The San Francisco 49ers under first-year head coach Jim Harbaugh took the league by storm in 2011, finishing with a 13-3 record and easily taking the NFC West crown. In their first playoff game in nine years, the 49ers rallied twice in the fourth quarter to stun the New Orleans Saints. The dream season ended a week later, however, as two botched punt returns and an inability to move the ball prove costly against the New York Giants in the NFC Championship Game.
As Super Bowl expectations are again becoming the norm in San Francisco. Here are five reasons to think a trip to New Orleans in February is in the cards, and five reasons to think the 49ers aren’t quite ready to make that leap.
Five Reasons to be Confident
1) The D is Back
All 11 starters from what many considered the NFL’s most dominant defense in 2011 return in 2012. The only change is that Aldon Smith will move to an every-down position at OLB while Parys Haralson will rotate to a backup role. Led by PFF favorite Justin Smith, as well as a linebacker core that included Patrick Willis, NaVorro Bowman, and Aldon Smith, the 49ers gave up the second-fewest points in the league last year and were tied for first in takeaways. If they stay healthy, there is no reason to believe they can’t duplicate that performance in 2012.
2) Justin Smith is a Beast
Justin Smith spent his 2011 tossing around offensive linemen. His +47.5 grade during the regular season was the highest of all defensive ends, and earned him the No. 2 spot in last year’s PFF Top 101 behind Aaron Rodgers. A true workhorse, before resting for half of the season finale, Smith played in 94.3% of his team’s defensive snaps the first 15 games. He hasn’t missed a beat in camp so far, and shows no signs of slowing down for a player who is turning 33 in September.
3) Depth at Running Back
While the 49ers emphasized a strong rushing attack last year, featured back Frank Gore seemed to wear down as the year progressed, only receiving positive grades in two of the final nine regular season games. Rookie Kendall Hunter (+3.7) showed flashes of explosiveness in a backup role and has been very impressive in camp so far. These two have been joined in the 2012 backfield by free-agent Brandon Jacobs and second-round draft pick LaMichael James.
While Gore should still expect to receive the majority of the carries, expect to see more of a by-committee approach this season in an attempt to keep Gore fresh into January. Jacobs will add depth to the unit and provide a short-yardage option that was lacking in 2011. James and backup quarterback Colin Kaepernick have been very successful in the preseason running the read option; it will be interesting to see if this package is featured once the real games start.
4) Depth at Wide Receiver
By the time the NFC Championship Game arrived, the 49ers only had four healthy wide receivers in uniform: Michael Crabtree, Kyle Williams, free-agent signee Brett Swain, and practice squad call-up Joe Hastings. Swain only played two snaps against the Giants, and Hastings never saw the field. Alex Smith only completed one pass to a wide receiver all night (Crabtree) for a total of three yards.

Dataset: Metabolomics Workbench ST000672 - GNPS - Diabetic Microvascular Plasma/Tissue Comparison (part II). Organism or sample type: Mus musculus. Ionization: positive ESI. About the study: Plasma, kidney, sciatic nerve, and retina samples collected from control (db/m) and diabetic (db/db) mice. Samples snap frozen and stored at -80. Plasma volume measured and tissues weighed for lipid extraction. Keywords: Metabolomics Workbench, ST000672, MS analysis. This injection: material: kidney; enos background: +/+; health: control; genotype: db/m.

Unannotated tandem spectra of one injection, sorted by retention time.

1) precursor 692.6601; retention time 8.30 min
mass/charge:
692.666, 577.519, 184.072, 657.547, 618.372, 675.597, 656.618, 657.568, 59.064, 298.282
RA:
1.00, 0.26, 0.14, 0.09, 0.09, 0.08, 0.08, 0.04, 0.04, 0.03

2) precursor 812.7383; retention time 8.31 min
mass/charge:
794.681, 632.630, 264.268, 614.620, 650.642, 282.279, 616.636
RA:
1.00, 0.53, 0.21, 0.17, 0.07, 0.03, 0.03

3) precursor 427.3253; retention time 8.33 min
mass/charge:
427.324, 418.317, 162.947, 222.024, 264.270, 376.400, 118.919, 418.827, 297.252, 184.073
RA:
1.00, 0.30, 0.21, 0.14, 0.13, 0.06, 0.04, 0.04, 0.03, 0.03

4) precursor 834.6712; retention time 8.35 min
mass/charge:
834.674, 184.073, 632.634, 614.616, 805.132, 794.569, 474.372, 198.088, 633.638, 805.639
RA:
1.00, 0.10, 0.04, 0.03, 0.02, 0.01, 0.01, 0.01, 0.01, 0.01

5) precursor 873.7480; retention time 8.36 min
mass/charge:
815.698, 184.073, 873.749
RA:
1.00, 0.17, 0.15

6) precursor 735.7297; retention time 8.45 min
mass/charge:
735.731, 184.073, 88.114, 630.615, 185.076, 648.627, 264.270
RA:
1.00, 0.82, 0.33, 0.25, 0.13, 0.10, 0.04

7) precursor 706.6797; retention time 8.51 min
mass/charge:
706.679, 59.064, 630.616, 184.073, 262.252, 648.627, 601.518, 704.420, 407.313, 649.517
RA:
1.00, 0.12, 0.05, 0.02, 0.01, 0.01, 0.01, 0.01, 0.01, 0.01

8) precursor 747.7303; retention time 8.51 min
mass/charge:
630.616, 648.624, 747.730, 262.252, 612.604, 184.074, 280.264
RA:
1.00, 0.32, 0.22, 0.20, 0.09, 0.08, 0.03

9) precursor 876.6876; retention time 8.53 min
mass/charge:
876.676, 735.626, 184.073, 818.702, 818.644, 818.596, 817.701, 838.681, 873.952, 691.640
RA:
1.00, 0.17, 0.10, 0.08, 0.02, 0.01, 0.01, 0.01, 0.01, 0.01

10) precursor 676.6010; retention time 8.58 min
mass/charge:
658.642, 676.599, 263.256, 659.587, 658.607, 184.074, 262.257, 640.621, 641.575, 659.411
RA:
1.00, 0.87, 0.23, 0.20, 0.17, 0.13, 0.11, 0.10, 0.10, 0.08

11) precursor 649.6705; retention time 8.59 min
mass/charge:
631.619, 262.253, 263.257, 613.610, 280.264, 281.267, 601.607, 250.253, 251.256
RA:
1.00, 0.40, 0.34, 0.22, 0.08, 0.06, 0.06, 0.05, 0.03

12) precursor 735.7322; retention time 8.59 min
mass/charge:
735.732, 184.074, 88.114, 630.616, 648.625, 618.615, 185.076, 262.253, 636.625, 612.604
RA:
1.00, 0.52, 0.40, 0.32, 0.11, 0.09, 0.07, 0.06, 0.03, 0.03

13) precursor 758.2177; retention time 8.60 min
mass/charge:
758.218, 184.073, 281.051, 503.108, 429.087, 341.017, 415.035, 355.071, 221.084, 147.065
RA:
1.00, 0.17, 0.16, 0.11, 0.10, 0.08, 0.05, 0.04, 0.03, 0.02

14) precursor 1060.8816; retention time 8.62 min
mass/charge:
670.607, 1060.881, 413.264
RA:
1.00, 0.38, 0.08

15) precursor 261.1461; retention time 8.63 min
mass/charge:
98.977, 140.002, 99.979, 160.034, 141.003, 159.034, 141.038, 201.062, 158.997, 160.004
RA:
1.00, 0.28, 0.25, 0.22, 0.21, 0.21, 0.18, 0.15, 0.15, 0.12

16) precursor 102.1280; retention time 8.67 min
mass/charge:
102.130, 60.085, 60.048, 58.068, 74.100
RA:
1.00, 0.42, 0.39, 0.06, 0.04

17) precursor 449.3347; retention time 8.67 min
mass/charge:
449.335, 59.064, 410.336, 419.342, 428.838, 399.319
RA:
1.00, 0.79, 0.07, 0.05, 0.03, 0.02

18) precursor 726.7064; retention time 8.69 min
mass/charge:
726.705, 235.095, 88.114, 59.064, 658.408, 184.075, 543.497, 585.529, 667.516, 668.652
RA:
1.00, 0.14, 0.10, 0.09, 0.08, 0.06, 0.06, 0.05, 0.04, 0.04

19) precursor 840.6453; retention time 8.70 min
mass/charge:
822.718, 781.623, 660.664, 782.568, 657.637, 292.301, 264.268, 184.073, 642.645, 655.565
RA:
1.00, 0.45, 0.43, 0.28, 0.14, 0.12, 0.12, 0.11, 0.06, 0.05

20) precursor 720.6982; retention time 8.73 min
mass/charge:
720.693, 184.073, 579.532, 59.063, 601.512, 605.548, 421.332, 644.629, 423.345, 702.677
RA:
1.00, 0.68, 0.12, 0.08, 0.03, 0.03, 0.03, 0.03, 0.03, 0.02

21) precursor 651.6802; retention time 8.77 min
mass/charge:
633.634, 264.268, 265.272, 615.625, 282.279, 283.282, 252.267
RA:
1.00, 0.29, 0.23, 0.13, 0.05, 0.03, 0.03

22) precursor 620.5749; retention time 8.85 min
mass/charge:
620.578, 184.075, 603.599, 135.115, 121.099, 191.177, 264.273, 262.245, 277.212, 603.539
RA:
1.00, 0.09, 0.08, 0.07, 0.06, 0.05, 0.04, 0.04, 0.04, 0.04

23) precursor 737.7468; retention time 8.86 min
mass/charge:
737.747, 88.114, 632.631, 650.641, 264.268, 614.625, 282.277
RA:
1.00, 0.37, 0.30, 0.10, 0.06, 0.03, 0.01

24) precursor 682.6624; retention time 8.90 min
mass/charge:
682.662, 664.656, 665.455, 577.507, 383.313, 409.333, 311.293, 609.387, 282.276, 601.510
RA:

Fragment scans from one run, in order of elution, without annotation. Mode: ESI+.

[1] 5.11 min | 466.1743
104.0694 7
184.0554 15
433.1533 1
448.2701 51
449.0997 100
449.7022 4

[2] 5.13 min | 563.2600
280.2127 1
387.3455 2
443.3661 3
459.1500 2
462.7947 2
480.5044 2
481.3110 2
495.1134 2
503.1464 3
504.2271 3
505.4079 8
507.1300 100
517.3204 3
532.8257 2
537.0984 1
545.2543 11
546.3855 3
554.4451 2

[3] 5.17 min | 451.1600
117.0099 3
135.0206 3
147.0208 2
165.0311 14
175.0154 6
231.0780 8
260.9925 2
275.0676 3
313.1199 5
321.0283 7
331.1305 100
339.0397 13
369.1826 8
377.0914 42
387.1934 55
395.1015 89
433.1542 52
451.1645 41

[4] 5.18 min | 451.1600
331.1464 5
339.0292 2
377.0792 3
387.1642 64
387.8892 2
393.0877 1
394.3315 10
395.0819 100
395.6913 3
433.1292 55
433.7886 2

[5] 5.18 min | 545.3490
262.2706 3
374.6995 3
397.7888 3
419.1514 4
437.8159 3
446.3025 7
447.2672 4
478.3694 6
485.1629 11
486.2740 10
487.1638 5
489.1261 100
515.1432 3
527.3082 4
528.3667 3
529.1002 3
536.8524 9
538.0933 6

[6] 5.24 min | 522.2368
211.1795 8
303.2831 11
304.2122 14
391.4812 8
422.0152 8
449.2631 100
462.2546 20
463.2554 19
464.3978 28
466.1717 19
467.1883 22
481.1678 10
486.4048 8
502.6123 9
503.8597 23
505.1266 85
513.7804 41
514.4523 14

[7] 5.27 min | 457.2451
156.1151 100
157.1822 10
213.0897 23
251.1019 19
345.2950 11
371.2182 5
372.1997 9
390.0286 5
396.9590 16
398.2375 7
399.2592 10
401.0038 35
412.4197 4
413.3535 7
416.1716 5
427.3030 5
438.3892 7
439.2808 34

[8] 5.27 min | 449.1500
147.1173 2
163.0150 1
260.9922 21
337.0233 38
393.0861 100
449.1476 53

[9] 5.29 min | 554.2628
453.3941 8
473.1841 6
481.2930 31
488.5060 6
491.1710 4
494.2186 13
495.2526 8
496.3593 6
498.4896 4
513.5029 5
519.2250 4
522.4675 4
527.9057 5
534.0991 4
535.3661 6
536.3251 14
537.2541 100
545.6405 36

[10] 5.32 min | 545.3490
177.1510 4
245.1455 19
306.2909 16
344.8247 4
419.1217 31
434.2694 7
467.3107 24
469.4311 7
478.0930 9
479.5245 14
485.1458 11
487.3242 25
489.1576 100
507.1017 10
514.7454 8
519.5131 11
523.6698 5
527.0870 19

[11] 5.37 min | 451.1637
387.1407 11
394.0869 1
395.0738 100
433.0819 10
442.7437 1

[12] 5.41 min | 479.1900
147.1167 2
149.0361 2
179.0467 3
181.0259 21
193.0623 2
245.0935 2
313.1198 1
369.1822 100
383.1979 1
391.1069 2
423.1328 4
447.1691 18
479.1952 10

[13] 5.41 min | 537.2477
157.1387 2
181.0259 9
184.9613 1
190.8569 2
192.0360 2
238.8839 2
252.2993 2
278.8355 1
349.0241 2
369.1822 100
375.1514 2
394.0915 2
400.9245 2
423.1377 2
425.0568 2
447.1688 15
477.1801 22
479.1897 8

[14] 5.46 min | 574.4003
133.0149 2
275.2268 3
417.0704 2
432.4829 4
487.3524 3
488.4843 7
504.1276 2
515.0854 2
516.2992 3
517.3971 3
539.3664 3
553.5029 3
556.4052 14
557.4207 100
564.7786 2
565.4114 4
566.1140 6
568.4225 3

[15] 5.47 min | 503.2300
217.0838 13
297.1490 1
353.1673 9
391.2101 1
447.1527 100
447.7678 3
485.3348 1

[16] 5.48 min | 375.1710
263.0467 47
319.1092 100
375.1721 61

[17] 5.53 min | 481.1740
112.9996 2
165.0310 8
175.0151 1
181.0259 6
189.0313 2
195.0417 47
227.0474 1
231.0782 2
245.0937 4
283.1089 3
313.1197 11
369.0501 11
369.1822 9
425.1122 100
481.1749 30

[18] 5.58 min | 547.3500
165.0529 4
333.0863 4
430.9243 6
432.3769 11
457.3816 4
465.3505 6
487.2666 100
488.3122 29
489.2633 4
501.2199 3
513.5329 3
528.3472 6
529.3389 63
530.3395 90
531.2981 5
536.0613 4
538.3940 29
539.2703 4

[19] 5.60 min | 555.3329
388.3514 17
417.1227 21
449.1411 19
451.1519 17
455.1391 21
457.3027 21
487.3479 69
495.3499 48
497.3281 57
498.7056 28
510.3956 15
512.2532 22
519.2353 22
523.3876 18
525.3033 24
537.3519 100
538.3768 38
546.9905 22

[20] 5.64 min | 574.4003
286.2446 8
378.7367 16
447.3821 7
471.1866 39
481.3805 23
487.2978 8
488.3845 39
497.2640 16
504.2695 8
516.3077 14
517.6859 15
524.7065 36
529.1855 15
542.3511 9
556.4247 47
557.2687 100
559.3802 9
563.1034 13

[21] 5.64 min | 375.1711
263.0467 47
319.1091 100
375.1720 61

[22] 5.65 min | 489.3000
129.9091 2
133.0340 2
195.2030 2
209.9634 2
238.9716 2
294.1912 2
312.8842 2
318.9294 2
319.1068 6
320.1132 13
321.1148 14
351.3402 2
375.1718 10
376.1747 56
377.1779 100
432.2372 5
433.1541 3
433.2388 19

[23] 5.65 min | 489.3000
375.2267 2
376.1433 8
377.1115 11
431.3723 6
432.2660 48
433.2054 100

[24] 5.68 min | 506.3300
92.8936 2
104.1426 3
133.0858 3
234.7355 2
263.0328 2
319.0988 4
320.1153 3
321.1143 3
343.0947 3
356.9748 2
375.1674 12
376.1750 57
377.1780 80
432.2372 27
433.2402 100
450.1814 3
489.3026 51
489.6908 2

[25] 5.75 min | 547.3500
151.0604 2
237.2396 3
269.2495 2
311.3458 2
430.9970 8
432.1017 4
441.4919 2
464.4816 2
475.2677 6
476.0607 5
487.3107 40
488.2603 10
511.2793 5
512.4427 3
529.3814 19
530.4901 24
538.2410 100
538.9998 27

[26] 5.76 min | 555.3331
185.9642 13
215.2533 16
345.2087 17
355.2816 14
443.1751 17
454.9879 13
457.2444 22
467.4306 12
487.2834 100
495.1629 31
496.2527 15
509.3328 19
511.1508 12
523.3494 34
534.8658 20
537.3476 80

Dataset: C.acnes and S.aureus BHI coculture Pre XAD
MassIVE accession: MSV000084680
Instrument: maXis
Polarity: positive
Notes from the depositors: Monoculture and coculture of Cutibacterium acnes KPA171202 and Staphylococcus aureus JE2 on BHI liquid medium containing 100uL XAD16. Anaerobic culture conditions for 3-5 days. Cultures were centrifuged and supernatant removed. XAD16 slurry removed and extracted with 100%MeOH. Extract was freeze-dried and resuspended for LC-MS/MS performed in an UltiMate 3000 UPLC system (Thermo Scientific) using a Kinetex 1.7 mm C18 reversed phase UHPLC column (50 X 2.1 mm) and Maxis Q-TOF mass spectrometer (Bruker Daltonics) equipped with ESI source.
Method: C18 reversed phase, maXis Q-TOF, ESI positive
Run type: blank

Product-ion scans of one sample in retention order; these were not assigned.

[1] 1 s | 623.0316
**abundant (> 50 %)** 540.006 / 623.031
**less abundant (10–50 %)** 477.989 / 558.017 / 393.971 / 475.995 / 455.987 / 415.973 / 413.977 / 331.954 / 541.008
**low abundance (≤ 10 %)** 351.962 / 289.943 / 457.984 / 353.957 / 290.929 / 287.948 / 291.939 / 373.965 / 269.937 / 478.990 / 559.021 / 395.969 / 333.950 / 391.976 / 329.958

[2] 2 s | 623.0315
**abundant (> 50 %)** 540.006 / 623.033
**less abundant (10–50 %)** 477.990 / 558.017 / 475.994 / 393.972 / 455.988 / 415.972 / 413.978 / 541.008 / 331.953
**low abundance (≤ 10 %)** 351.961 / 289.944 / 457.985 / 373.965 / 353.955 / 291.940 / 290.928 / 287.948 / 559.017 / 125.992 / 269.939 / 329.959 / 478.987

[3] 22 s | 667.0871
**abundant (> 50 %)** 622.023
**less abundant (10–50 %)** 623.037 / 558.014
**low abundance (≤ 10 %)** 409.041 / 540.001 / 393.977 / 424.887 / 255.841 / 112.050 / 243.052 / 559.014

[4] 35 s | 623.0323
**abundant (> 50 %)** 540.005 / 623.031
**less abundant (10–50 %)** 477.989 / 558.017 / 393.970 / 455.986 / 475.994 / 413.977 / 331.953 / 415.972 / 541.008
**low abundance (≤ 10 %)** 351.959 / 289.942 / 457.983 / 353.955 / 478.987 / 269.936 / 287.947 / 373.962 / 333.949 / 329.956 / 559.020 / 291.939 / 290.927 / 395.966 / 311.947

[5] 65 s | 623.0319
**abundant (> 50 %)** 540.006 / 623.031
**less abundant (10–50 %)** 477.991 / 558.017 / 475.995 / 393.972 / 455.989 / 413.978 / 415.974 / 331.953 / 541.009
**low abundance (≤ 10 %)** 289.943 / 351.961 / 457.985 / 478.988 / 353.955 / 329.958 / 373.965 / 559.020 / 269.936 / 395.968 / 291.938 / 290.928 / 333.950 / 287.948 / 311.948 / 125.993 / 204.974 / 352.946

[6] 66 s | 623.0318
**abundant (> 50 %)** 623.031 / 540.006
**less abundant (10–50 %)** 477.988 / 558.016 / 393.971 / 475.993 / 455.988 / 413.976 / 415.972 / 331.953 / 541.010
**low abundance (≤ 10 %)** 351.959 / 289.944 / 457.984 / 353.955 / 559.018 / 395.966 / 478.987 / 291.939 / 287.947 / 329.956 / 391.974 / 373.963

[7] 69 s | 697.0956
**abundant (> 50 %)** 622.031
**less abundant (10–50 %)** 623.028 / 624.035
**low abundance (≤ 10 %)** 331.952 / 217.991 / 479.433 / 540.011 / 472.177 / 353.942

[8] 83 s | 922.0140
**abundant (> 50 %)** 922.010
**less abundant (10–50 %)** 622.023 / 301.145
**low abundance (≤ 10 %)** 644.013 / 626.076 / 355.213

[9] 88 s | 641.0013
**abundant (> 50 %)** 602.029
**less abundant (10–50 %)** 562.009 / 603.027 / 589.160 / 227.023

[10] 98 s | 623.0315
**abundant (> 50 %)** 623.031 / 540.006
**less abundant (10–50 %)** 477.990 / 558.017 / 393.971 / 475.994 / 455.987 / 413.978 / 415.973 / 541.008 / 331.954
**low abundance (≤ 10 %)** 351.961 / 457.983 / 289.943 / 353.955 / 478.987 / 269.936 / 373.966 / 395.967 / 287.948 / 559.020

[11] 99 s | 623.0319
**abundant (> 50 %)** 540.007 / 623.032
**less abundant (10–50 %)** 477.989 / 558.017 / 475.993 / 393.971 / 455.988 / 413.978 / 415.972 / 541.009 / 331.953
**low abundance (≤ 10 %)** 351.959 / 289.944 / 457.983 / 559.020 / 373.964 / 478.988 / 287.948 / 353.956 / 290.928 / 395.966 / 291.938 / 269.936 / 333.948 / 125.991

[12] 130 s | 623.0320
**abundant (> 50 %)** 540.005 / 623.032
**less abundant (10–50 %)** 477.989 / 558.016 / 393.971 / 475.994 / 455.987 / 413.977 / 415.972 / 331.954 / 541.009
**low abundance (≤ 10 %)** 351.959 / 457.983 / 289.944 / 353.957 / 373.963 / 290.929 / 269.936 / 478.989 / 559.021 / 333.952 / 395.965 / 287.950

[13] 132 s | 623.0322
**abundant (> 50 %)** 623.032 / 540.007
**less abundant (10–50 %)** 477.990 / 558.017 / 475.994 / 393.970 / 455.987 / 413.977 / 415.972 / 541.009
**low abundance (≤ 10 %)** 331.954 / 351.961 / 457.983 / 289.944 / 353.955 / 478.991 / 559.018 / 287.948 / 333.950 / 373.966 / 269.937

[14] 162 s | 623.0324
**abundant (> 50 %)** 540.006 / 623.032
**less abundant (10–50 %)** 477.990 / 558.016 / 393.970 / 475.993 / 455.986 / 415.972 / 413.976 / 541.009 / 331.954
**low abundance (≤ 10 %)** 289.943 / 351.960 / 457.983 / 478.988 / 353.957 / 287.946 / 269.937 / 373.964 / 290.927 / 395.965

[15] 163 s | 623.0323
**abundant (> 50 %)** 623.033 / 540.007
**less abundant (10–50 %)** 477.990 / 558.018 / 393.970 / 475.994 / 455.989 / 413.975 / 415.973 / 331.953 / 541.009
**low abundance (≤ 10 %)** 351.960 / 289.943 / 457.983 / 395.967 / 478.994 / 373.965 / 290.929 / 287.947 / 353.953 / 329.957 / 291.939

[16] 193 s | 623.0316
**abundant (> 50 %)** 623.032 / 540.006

What was easily the thinnest position at the end of 2011 is now one of the deepest. Randy Moss and Mario Manningham were added via free agency and the team used their first round pick on A.J Jenkins from Illinois. Ted Ginn Jr. also returns to the fold, though he will make more of an impact in the return game.
Moss has received some high praise from teammates and coaches during the offseason and training camp, though it remains to be seen how it carries over into the regular season. Jenkins has been inconsistent so far in camp, but has shown signs of being a playmaker. It’s likely this will primarily be a redshirt rookie season for him if the rest of the group stays healthy, as it’s hard to fathom the team dressing six WRs on game day.
5) Special Teams
While the defense received most of the billing in 2011, lost in the hoopla was the fact that the 49ers’ special teams unit was one of the strongest in the league. David Akers connected on 44-of-52 field goals last year, including 7-of-9 from 50+ yards and was the highest-graded (+39.2) kicker in the league. Andy Lee led the league in net punting yardage, and Ted Ginn Jr. graded fifth (+7.3) for all kick returners. It was Ginn Jr.’s absence due to a knee injury that proved fatal in the NFC Championship Game, as his replacement Kyle Williams turned the ball over twice on punts, the second one coming in overtime, sealing the 49ers’ fate.
Five Reasons to be Concerned
1) Brees, Brady, Stafford, E. Manning, Rodgers